How to build a healthy budget for your startup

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Anna Burgess Yang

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A startup’s budget can feel like a catch-22. If you spend too much money before revenue comes in, you’ll quickly find yourself in a hole you might not be able to climb out of. If you spend too little, your growth will be slow — all while you’re still incurring expenses.

Even if you’ve received a VC investment to help bring your product to market, you still have to create a realistic budget. With effective budgeting, you can manage your cash flow and invest in the right areas of your business (such as additional employees or new equipment). We’ve rounded up some things to consider as you establish your budget and modify it as you grow.

What to consider when setting up your budget

Your startup’s budget may seem full of unknowns. It often is: you’re spending money in advance of revenue to get your business off the ground.

Building a sustainable business means planning how much you’ll spend before you can realistically expect more revenue. Here's what to keep in mind as you map out your budget:

Your expenses

In the early days, you’ll have more control over your expenses than your income. But what should you spend on when your revenue is unpredictable or minimal?

It helps to break down your expenses into two categories: essential and nice-to-have. Essential expenses are required to keep the lights on: costs related to your employees, your website, and any cloud storage or hosting, or any costs associated with selling or delivering your product. Nice-to-haves might be things like tools that make your employees’ jobs easier, a generous marketing budget for a big brand awareness campaign, or fees associated with attending conferences or sponsoring industry events.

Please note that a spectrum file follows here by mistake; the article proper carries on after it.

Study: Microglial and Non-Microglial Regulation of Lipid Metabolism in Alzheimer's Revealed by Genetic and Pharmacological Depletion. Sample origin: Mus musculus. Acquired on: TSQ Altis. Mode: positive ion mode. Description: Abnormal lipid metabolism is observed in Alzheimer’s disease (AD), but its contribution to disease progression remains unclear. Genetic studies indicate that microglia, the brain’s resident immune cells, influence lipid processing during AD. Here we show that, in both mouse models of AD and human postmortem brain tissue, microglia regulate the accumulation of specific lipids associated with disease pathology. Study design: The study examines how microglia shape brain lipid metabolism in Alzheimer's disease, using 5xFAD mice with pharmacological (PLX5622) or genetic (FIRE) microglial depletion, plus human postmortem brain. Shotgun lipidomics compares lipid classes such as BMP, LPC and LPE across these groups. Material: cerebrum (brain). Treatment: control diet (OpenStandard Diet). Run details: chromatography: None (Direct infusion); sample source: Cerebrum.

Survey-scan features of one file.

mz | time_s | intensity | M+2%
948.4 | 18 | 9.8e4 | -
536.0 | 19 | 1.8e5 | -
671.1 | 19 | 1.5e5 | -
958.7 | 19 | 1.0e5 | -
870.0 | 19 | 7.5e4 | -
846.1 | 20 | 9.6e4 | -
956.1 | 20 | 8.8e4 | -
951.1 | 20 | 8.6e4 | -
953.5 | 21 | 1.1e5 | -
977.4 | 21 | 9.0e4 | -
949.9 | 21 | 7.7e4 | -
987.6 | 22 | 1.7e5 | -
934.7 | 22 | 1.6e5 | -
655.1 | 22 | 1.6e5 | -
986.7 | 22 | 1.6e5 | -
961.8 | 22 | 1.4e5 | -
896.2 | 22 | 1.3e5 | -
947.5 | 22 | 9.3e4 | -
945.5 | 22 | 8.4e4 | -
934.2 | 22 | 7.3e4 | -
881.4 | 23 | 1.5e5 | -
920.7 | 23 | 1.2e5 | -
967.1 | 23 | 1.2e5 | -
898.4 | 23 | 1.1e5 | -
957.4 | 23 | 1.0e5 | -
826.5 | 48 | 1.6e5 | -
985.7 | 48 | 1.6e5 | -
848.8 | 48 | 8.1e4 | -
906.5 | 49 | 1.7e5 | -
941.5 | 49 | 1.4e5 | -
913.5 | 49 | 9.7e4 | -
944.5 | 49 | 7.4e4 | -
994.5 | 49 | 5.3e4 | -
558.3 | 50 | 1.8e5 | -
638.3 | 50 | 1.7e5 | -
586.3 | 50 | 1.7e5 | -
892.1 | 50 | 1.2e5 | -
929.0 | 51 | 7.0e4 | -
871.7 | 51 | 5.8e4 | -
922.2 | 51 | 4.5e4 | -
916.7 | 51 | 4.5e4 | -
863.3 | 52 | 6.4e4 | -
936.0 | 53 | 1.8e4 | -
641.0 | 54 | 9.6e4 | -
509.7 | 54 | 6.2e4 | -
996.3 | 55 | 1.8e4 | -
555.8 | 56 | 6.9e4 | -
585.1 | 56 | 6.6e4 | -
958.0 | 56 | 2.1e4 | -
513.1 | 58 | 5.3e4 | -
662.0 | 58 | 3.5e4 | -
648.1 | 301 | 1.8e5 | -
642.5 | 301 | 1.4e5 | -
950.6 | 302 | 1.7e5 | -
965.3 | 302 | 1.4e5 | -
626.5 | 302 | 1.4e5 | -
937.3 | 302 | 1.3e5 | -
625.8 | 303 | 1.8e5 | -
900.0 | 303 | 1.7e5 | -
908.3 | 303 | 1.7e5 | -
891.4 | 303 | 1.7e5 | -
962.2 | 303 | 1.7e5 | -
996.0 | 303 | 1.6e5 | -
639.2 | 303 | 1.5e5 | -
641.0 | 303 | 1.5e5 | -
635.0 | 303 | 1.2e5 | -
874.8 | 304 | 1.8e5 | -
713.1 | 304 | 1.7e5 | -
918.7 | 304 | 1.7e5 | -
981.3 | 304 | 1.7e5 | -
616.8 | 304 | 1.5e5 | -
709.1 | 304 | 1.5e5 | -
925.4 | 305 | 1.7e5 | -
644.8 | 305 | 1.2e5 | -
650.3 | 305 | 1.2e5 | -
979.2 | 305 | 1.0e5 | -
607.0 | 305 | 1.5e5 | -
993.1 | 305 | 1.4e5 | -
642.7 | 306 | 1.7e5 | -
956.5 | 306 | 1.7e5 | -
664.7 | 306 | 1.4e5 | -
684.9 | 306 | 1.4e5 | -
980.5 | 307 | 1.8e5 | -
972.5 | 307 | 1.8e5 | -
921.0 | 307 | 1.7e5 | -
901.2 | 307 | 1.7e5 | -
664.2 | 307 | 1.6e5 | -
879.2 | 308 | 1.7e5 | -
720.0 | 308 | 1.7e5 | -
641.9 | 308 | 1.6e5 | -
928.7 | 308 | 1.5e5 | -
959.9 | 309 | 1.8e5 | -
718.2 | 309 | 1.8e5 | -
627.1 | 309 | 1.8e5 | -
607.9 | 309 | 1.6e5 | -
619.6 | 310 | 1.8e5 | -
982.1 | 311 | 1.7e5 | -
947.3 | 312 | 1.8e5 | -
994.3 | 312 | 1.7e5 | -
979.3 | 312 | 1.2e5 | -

You can further categorize your expenses by fixed costs versus variable costs versus one-time expenses. Your essential, fixed costs should be the most predictable and first in your budget. Then you’ll consider costs that are essential, but might vary every month. You may have one-time costs (like computer equipment) that are necessary upfront but won’t happen every month.

The last part of your budget will be dedicated to your “nice-to-haves” — and that’s where you’ll need to consider how much you want to spend, knowing that the expenses will burn cash. You’ll also want to think about a cushion in your budget for any unexpected expenses, or set up a savings account as an emergency fund.

Department buy-in

Even if your startup is small and you have teams of one, you should get buy-in for your budget. For example, your head of marketing should understand the amount of money dedicated to advertising or content. You should collectively agree on the salaries and number of employees for different roles like engineers or customer services.

Your team should understand why budget decisions are made: why you’re opting to spend money on one cost versus another. Your budget may go through several iterations before you come to a consensus.